Sunday, March 11, 2018

Book #3 of 2018

A very satisfying epic sci-fi/fantasy series kick-off. Reminiscent, in richness of setting and imagination, of Dune, the Chronicles of Thomas Covenant, Riverworld, and the Saga of Pleistocene Exile, just to name a few of my faves from back in the day when I used to read these things much more often. The novel is structured in a very clever manner, akin to Cloud Atlas, and has a feel and sensibility similar to the furthest future in that excellent novel.

Now I'm embroiled suddenly in two sci-fi/fantasy series at once: Octavia E. Butler on the one hand and N.K. Jemisin on the other. Should I read Adulthood Rites or The Obelisk Gate next? I'm hooked on each.

Friday, March 02, 2018

The Play's the Thing...

Water in a Broken Glass - Trailer from Lodge Street Films on Vimeo.

Last night Patricia and I went to the historic Senator Theater to see the premier of Water in a Broken Glass. We were invited because our home on Madison Ave in Baltimore was chosen as location for several scenes in the film. The director found photos of the house on AirBNB and immediately contacted us. She rented the bottom two floors for 4 days...our TV room became the dressing room/makeup room, our dining room was the mess area, our kitchen was the equipment space. And our living room and 2nd bedroom became a central character's house.

The opening was PACKED. I haven't seen the Senator that jammed with people since those midnight showings of the Lord of the Rings movies. They had the restored lobby bar open. Everyone was dressed to the nines and getting photographed in front of Art Deco fixtures and a giant vinyl wall hanging with sponsors' logos and the movie title in a repeating pattern.

A bit more than midway through the movie the main character pulls up to our house, parks next to our neighbor's VW, and gets out and knocks on our door. But we don't answer at "our" house. The "owner" lets her in.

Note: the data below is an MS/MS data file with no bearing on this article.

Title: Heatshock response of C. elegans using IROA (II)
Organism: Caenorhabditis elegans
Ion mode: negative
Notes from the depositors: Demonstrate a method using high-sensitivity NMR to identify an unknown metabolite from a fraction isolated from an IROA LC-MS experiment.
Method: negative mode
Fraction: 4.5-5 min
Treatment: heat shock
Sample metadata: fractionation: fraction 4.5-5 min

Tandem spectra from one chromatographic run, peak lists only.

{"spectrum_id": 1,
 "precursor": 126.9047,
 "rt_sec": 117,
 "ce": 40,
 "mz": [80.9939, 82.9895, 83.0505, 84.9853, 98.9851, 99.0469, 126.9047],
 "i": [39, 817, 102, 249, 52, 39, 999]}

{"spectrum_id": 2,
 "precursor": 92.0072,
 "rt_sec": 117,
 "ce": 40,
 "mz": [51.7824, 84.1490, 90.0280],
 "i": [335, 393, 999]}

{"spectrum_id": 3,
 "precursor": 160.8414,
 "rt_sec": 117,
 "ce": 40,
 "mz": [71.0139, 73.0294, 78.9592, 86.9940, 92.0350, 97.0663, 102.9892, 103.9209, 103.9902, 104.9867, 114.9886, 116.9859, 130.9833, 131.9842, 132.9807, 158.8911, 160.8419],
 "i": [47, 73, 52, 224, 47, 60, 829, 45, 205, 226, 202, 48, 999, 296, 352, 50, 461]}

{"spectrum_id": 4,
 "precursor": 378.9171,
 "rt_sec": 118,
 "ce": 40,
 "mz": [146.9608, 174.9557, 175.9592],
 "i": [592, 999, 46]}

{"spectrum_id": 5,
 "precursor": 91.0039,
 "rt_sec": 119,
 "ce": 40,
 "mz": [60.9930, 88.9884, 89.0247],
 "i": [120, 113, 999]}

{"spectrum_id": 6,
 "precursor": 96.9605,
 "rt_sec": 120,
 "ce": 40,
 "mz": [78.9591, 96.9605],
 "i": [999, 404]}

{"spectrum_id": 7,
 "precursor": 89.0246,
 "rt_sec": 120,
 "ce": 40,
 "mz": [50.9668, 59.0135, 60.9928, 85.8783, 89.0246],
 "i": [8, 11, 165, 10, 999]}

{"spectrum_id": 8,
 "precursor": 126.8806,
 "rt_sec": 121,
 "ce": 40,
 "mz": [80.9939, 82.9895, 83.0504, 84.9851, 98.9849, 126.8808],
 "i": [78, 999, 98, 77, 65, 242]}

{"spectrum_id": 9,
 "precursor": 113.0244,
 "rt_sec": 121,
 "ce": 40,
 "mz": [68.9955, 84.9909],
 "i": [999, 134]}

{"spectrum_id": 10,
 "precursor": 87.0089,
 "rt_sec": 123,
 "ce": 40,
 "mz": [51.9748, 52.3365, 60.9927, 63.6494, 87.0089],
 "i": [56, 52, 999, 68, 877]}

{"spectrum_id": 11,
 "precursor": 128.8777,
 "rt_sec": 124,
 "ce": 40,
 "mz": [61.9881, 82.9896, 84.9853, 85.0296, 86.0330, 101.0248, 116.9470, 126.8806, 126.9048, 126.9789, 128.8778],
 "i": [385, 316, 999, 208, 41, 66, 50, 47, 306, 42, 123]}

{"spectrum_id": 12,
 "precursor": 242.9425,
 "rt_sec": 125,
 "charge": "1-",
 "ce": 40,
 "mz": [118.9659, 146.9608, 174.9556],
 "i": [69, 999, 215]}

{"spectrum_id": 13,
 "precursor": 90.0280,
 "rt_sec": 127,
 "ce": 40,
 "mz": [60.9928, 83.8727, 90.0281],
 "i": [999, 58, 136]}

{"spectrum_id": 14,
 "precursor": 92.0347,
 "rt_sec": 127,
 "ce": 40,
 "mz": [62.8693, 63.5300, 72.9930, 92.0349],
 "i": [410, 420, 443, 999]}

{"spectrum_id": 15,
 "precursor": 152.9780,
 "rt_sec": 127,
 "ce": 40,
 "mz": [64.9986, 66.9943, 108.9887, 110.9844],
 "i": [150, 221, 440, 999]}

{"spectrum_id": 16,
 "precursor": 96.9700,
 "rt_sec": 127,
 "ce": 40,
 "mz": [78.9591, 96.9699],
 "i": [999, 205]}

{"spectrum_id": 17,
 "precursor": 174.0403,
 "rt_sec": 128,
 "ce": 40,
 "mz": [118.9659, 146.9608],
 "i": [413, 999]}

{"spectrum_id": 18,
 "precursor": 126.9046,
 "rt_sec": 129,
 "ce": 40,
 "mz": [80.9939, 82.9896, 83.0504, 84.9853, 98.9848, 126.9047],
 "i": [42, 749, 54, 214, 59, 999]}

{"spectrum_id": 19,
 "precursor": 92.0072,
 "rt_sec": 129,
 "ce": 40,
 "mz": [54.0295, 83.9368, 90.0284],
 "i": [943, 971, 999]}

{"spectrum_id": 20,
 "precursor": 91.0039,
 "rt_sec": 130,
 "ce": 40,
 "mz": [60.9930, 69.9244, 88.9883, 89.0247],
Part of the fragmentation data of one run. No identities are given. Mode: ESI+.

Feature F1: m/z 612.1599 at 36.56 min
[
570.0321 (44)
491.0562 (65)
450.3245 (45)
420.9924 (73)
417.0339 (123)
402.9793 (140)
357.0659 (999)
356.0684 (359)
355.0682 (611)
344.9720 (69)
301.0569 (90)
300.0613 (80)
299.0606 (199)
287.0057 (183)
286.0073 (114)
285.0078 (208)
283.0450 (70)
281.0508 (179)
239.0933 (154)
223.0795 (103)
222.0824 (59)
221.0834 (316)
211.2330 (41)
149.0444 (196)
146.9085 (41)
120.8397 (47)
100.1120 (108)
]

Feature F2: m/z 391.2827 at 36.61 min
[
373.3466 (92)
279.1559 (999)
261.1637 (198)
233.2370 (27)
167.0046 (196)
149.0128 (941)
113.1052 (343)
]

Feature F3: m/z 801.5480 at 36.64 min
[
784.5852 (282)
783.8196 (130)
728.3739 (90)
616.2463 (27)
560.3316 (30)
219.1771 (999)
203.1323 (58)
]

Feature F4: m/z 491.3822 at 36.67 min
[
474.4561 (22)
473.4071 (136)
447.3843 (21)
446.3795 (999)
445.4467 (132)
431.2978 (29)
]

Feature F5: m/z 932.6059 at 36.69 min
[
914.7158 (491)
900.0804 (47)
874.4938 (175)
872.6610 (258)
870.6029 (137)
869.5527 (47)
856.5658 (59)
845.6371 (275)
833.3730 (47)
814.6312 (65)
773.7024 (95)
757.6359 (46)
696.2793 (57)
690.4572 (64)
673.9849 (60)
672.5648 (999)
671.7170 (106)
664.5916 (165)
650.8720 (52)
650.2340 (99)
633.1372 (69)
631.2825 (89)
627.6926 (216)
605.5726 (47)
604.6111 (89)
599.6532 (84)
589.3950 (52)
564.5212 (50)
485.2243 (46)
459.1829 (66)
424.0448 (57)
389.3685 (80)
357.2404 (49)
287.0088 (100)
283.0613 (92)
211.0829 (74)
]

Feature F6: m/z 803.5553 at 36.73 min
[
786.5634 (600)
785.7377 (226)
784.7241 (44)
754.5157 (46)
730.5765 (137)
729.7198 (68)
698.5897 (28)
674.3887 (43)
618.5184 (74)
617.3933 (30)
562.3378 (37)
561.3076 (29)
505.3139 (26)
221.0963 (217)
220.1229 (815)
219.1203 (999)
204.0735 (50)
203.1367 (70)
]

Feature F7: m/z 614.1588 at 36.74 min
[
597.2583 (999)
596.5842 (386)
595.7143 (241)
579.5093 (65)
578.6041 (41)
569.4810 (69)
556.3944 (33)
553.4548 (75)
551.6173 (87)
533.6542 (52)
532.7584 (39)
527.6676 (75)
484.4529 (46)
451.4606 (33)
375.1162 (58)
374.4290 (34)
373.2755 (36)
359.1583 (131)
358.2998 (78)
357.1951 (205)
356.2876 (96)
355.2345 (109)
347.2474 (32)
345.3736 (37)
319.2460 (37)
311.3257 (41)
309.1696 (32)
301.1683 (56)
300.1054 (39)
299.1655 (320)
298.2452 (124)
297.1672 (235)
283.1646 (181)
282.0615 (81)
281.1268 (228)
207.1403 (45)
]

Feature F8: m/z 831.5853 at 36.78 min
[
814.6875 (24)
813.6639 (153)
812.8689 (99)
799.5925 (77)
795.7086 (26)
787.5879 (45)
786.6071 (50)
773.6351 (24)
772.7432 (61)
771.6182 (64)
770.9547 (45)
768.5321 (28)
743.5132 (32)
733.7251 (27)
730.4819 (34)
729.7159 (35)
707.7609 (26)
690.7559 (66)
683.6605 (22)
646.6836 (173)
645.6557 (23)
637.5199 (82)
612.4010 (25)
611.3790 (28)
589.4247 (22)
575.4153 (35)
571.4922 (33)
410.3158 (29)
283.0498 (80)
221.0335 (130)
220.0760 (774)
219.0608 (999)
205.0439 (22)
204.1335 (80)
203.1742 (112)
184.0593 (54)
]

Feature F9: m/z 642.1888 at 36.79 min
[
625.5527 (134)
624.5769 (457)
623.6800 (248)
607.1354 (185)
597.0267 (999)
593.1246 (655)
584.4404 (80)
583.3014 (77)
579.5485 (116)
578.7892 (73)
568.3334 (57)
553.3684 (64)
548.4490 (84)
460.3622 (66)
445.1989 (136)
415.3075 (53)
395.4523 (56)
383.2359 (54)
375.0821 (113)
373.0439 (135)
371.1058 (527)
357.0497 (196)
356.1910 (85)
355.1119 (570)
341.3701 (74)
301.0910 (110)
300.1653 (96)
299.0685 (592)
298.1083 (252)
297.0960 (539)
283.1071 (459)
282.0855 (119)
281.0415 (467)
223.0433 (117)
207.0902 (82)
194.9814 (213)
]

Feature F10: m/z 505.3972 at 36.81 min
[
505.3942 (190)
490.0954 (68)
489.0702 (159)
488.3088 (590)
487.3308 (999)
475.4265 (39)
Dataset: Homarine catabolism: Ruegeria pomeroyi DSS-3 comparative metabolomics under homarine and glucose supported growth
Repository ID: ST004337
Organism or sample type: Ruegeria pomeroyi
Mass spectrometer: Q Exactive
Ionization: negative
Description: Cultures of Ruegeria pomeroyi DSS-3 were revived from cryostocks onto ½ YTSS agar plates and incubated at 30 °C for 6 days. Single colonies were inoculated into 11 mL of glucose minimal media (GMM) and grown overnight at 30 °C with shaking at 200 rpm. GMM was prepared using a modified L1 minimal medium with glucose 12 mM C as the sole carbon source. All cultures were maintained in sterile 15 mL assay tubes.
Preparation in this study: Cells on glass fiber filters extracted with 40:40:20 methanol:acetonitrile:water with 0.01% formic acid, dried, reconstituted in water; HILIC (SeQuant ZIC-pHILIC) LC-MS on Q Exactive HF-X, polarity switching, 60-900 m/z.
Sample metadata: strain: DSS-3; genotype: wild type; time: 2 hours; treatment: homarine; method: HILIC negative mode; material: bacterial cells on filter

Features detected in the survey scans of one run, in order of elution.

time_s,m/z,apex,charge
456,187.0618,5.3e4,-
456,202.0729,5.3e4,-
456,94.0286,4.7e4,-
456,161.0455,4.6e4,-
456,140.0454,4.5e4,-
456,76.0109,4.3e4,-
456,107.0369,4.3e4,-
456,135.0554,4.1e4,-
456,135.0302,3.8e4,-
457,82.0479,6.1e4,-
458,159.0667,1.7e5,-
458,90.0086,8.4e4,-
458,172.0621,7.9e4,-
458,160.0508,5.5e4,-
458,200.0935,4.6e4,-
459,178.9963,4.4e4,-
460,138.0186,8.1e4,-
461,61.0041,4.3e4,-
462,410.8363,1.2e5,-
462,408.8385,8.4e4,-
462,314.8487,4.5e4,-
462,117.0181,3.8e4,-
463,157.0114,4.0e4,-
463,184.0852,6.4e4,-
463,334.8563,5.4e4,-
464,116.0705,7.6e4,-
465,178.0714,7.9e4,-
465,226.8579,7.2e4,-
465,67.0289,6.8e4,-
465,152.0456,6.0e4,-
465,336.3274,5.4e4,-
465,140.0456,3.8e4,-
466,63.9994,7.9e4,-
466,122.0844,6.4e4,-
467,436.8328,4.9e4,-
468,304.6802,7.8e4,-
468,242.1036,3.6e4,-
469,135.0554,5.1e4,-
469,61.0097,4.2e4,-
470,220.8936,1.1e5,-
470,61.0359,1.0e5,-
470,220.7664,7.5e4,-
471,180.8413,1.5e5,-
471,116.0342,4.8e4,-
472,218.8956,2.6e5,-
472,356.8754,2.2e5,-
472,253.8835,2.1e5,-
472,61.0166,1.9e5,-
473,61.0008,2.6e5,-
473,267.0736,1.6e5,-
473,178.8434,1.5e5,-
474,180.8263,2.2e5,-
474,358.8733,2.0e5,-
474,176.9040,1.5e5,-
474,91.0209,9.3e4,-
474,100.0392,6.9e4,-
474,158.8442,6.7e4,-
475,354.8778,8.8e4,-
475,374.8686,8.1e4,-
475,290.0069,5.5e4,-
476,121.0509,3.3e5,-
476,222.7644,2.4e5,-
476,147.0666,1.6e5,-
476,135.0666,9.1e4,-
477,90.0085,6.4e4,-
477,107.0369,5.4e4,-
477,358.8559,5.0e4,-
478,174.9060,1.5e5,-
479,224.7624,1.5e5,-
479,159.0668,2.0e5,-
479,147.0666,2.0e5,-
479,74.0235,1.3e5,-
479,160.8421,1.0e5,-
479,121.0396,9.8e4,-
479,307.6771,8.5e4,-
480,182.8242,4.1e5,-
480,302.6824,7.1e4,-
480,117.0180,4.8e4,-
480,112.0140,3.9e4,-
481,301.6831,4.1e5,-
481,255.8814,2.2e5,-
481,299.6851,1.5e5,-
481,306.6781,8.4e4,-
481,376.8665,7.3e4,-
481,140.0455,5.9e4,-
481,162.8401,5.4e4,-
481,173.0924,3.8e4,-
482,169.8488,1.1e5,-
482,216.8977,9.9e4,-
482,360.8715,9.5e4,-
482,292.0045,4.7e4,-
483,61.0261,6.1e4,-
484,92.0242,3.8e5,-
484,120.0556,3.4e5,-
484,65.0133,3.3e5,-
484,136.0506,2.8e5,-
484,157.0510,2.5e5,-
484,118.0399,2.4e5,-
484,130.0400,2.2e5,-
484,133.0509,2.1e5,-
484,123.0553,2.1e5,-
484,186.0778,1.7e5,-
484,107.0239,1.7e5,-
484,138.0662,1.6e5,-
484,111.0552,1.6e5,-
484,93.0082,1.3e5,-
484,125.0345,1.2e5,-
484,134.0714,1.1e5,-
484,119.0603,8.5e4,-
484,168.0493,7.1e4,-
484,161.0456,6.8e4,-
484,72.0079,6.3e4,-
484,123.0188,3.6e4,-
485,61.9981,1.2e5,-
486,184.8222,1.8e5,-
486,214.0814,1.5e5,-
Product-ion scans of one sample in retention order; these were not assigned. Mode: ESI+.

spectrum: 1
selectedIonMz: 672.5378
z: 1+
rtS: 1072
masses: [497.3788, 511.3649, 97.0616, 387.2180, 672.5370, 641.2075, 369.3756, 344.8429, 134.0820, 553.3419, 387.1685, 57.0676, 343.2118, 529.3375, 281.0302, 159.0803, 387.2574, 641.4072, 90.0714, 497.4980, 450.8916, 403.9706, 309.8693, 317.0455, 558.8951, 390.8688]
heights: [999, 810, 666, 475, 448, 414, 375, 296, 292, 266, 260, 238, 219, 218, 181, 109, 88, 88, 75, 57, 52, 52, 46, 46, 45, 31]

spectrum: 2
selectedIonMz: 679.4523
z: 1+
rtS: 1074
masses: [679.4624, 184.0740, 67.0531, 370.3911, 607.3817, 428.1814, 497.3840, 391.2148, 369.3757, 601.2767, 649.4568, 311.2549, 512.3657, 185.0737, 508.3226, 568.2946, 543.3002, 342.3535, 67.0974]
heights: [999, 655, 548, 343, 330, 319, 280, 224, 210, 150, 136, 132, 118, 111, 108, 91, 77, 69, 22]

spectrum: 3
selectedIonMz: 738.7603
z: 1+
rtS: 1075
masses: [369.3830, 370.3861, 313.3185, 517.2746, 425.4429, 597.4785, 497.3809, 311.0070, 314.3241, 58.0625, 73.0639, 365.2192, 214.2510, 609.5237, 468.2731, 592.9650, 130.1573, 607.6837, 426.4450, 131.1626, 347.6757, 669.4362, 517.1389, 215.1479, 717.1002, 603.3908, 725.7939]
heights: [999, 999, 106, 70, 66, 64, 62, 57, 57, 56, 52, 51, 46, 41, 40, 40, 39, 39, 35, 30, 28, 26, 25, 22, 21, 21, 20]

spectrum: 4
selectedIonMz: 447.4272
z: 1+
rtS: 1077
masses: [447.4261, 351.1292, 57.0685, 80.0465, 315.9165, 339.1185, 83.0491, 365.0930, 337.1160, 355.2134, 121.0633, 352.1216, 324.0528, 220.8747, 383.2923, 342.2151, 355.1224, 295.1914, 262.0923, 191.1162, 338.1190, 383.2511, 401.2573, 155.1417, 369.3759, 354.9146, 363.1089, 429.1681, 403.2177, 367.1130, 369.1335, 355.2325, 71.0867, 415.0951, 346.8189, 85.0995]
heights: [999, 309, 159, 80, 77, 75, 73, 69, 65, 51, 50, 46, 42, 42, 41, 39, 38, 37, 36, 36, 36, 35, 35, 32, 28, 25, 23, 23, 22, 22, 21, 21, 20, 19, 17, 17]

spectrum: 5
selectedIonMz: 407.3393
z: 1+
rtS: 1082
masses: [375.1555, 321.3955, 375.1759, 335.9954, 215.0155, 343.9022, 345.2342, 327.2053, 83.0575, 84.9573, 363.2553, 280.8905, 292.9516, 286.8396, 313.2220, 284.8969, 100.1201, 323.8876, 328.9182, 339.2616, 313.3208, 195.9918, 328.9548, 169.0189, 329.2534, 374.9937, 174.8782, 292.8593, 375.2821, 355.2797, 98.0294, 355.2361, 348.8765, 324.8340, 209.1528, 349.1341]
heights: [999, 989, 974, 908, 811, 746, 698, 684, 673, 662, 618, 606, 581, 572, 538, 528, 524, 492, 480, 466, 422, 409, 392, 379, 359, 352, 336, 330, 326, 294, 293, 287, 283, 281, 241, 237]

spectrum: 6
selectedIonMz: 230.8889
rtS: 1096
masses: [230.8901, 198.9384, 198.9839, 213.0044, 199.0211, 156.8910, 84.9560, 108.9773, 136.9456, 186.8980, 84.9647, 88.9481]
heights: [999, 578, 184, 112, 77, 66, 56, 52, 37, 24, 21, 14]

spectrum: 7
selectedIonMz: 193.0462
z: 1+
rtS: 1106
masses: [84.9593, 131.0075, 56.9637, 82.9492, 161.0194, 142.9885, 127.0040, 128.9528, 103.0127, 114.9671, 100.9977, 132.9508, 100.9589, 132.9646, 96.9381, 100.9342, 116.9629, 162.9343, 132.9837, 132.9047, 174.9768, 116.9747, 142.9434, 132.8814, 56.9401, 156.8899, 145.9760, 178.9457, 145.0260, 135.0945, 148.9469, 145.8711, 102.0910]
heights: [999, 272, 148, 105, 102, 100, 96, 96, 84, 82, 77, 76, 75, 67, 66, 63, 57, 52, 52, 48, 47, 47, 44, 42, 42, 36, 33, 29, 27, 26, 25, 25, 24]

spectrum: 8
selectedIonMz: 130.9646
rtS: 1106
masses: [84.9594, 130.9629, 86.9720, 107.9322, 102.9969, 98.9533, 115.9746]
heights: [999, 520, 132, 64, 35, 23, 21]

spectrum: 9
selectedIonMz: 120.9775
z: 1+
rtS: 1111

It was a peculiar and mildly unsettling experience to see our house--our belongings, our furniture--on screen at the Senator. There was our art work--stuff by Matt Muirhead, Sogh, Lance Moore. There were my knick-knacks. My bookcases full of art books and history tomes, and objects from our travels. The Chinese papier-mache painted cabinet found in Singapore, the pottery from Honduras. The Ifugao blanket from Banaue. Our mid-century throwback SCAN furniture. And in the film none of it is "mine" or "ours," but rather "hers"--it all belongs to the character Satin, who owns a bookstore on "The Avenue," but not really on The Avenue. Satin "owns" our house. But Satin's house is somewhat different. She had rearranged some of "our" art. Satin had taken other works down and replaced them with her own. Our ironing board gets screen time. And (spoiler) Satin has sex in our bed, though at the time it was our AirBNB suite's bed..and after 3 three years of AirBNB and hundreds of guests, Satin was not the first to do so. The stagers replaced several ceiling bulbs with purple bulbs for the movie, and it looked kind of cool with the period Victorian wall colors. (I remember spending a Saturday replacing our stuff after the stagers from the film crew had mis-replaced a bunch of it).

Adding a strong nostalgic and somewhat melancholic tinge to the peculiarity of seeing our house and stuff associated with a film character on a big screen, was the fact that the house is vacant now and up for sale. All the colorful Victorian era wall paint is covered up in a generic bright gray, much of the furniture has been sold or donated, and we are currently preparing to sell, donate, and store even more of it. Last year we left that house and down-sized in preparation for an upcoming move. And seeing how beautiful our home looked on screen, and hearing people in the audience commenting about it, and knowing it is no longer like that at all--that the house which was real at the time it was used in this fiction, has in fact become past that only exists now in that film as "Satin's" house--it was all made even stranger by that reality.

The main character hangs out on a bench in Druid Hill Park next to cherry trees. That bench and those trees are now gone as the Park is being renovated substantially. So that Park is now also a fiction, or a past recorded in a fiction.

So while the date-movie love-triangle story washed over me, I was thinking about how happy we were in that place, in that neighborhood, and at that time. What a great palace we had. And Satin is lucky to live there.